Alienation is a common theme in all writing; however, in The Scarlet Letter by Nathaniel Hawthorne, never has alienation been so vividly accounted. The Scarlet Letter is a story about Hester Prynne, a woman who commits adultery against her husband named Roger Chillingworth, with the local reverend named Arthur Dimmesdale; the result is a strange child named Pearl. The plot thickens as the mistress and the reverend strive to keep their sin a secret, and as Chillingworth appears back in town hiding his true identity; it climaxes on a scaffold where all secrets are revealed. Alienation is a heavy theme throughout the book, and it adds an incredible twist to see it’s affect on the characters. Alienation is portrayed through symbols, behavior, and drama with Hester, Pearl and Dimmesdale. Each character is associated with an important symbol that sets them apart from society. They also each deal with their alienation in different ways with different behaviors, and they are treated differently by society causing drama. In the end, some can deal being outcasts from society, but some cannot.
Hester, the main character of the book, is most evidently alienated from society for her sin. The most important symbol in the book, the embroidered “A” on her bosom, sewed on as punishment for adultery, is also a symbol for alienation. She is different from all of society because of that mark, and can never live a normal life because of it. “…Let her cover the mark as she will, the pang of it will be always in her heart,” (38), said a townsperson at first sight of the scarlet letter. As seen in this quote, society will always look at the scarlet letter as a wall between themselves and Hester. Hester’s behavior shows how greatly she is affected by her alienation.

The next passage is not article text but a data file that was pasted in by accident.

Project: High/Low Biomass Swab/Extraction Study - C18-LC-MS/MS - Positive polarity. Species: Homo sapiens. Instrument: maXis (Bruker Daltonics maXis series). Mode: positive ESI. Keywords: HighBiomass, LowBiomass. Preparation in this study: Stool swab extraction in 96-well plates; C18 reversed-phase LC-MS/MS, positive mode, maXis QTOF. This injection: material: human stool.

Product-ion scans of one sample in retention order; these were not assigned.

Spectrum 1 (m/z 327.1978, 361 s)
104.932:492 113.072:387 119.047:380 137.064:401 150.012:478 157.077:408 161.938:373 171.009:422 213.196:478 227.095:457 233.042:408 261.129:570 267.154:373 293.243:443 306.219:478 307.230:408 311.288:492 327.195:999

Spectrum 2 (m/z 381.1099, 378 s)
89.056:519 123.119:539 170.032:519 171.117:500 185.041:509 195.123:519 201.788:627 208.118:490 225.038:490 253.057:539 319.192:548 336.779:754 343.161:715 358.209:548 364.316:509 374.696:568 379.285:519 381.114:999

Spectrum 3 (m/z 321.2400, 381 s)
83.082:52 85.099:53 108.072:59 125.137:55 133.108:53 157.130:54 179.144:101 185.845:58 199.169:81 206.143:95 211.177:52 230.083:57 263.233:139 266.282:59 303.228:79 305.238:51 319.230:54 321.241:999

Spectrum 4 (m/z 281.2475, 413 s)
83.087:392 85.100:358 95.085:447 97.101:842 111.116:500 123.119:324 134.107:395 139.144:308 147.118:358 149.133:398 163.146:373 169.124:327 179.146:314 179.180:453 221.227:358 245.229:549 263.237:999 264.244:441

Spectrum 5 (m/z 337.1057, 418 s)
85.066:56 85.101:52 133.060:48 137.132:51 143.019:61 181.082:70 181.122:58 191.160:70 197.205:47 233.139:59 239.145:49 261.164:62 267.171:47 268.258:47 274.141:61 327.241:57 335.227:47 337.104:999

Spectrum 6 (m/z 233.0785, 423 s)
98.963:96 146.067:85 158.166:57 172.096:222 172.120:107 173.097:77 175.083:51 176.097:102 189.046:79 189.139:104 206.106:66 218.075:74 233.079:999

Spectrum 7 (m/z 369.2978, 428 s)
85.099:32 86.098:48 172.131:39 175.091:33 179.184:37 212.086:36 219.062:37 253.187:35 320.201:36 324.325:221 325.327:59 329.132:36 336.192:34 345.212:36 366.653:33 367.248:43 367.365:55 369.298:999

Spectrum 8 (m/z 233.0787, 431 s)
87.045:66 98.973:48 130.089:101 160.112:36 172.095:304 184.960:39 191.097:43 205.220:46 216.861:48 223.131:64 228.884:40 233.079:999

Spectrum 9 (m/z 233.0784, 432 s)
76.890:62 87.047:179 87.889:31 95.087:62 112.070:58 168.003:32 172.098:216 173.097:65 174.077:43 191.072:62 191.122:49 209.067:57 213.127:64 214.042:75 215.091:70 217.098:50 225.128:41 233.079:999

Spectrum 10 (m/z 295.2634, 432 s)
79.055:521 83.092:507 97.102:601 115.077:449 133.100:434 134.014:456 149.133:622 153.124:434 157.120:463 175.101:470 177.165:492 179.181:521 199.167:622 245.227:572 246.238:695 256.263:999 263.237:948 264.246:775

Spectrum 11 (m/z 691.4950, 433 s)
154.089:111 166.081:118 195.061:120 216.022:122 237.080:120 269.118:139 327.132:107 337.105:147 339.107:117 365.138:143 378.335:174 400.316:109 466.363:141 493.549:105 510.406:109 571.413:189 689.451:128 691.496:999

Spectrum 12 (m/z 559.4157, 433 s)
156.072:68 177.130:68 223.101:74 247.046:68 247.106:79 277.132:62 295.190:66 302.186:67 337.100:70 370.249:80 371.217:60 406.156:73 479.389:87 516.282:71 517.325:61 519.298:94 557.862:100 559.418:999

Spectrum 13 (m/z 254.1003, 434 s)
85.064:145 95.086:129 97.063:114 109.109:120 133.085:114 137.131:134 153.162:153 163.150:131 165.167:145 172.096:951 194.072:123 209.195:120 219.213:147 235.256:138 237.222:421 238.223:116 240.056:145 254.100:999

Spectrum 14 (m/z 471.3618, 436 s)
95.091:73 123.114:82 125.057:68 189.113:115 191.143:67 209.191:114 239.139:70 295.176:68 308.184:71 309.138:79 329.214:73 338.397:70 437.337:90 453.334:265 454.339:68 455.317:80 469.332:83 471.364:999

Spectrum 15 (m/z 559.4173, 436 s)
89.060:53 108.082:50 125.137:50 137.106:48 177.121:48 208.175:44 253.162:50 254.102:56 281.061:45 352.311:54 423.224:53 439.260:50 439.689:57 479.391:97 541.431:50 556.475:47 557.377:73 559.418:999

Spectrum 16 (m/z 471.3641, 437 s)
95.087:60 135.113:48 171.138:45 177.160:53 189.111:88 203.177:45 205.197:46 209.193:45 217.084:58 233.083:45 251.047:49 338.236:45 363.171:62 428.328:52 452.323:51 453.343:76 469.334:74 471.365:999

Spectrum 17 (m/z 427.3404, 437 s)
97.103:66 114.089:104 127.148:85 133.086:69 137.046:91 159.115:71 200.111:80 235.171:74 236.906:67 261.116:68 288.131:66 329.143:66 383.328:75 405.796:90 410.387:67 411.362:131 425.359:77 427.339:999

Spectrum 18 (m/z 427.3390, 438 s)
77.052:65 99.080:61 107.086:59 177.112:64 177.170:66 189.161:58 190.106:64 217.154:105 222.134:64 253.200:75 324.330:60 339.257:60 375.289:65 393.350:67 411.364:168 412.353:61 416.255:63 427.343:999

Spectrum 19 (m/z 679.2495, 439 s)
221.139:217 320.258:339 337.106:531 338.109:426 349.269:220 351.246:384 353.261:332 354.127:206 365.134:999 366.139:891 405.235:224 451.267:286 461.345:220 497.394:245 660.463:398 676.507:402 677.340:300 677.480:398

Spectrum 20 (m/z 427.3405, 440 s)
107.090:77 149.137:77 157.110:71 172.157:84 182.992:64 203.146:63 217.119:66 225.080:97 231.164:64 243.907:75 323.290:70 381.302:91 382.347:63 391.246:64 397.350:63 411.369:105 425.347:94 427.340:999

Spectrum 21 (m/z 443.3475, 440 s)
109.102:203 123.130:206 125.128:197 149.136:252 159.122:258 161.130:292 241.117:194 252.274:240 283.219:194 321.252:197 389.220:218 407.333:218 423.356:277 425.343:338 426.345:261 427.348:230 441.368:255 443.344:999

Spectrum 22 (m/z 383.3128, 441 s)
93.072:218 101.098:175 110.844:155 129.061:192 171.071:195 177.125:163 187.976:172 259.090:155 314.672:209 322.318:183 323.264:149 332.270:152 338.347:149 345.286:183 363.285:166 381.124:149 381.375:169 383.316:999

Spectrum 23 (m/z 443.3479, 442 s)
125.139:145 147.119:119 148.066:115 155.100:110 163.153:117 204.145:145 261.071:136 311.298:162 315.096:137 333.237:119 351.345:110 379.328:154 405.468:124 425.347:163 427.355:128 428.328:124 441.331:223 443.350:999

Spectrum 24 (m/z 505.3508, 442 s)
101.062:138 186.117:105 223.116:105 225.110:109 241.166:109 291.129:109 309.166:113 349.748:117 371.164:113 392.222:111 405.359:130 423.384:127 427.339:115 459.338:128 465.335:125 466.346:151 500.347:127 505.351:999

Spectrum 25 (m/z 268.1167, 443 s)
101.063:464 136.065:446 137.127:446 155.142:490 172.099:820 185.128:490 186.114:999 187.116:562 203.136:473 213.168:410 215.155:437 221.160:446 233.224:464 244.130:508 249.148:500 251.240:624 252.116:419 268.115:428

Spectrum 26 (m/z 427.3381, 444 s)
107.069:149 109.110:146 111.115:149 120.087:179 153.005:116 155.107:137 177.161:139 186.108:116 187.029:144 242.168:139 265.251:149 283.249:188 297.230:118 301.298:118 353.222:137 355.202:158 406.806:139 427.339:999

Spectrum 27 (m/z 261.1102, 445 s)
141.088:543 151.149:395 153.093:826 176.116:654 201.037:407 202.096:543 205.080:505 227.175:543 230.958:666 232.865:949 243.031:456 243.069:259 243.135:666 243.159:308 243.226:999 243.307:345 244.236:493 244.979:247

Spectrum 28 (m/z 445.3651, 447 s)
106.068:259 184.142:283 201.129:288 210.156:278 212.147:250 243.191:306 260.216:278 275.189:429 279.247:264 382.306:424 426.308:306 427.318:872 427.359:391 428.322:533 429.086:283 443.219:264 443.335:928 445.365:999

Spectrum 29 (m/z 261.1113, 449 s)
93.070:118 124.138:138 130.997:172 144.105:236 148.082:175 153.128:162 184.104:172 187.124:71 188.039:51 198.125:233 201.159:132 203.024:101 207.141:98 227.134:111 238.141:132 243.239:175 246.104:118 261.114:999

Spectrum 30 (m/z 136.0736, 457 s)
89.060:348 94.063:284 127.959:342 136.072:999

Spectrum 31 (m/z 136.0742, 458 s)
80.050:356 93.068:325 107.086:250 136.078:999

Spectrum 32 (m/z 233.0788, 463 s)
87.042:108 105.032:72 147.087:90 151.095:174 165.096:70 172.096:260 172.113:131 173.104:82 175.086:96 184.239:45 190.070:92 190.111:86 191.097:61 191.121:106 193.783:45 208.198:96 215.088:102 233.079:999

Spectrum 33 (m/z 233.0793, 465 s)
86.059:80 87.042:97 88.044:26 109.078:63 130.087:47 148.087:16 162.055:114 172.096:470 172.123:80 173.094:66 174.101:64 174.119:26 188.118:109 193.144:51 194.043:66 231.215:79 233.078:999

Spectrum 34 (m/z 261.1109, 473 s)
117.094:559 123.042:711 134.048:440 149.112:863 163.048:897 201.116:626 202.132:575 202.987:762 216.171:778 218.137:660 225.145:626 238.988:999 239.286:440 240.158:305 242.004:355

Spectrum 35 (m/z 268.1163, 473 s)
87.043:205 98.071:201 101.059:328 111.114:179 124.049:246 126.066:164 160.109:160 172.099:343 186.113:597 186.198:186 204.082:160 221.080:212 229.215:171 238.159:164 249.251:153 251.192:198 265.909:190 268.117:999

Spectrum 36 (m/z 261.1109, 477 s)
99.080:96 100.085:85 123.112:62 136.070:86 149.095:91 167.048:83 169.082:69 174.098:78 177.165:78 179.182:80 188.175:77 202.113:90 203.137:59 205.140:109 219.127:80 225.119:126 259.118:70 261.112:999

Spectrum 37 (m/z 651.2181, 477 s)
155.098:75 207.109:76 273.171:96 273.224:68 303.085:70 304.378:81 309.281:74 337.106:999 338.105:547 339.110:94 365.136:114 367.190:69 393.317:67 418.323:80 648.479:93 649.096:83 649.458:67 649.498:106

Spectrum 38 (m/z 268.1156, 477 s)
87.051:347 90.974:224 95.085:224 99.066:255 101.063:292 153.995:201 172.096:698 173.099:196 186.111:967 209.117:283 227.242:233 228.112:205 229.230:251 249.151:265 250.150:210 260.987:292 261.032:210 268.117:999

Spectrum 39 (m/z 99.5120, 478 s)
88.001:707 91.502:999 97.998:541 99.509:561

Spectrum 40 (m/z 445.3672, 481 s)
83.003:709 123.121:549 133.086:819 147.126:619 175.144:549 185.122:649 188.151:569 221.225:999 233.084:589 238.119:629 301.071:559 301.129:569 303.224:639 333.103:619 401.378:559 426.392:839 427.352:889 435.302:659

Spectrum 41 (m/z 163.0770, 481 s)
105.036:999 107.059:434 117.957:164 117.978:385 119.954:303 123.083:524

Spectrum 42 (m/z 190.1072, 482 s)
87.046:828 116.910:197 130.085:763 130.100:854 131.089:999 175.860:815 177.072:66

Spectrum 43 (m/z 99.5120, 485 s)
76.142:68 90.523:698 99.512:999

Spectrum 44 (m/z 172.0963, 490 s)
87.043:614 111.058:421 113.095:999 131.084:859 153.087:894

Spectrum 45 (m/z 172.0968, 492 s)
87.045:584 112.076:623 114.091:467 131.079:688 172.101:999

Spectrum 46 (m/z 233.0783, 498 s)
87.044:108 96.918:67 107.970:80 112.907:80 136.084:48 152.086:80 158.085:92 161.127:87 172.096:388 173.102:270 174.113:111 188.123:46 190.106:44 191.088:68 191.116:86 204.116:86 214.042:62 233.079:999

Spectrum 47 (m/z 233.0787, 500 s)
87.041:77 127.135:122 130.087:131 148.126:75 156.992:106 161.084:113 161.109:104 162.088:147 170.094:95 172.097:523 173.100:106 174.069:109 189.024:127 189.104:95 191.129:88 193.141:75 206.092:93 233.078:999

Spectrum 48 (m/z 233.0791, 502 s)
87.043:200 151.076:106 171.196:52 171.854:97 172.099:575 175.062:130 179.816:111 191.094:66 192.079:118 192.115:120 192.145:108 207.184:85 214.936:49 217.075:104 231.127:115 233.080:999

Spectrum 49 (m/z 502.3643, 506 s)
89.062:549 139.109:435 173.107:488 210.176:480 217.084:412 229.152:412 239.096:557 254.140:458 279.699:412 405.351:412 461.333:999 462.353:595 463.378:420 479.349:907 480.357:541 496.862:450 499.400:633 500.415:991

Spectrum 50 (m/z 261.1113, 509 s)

“Lonely as was Hester’s situation and without a friend on earth who dared to she herself, she, however, incurred no risk of want,” (57); in this quote one sees how being alienated from society can cause a person to become an introvert and become a lifeless body as Hester had become. There is a lot of drama surrounding Hester; all of society looks at Hester in shame. This complete shun from society drives Hester to live in an isolated cottage away from people. “In this little, lonesome dwelling…Hester established herself with her infant child,” (57). This particular dramatic event alienated Hester geographically as well as socially. Hester’s alienation also causes others to become alienated like her daughter and the one she has an affair with; however, Hester is most sharply alienated from all.
Hester’s daughter, Pearl, is also alienated from society. Her alienation has different circumstances, however, because she was born an alien, she did nothing wrong. Since she is the product of sin, many consider her a “demon child” with supernatural powers. For this reason, she herself is a symbol of her alienation; “It [Pearl] was the scarlet letter in another form; the scarlet letter endowed with life!” (70). She is compared to Hester’s symbol of alienation, but she is a breathing, living form of the same symbol. She alienated herself and her mother from society. She is not your normal child, she acts very different; “She [Hester] could recognize her [Pearl] wild, desperate, defiant, mood, the flightiness of her temper, and even some of the very cloud-shapes of gloom and despondency that had brooded in her heart,” (63).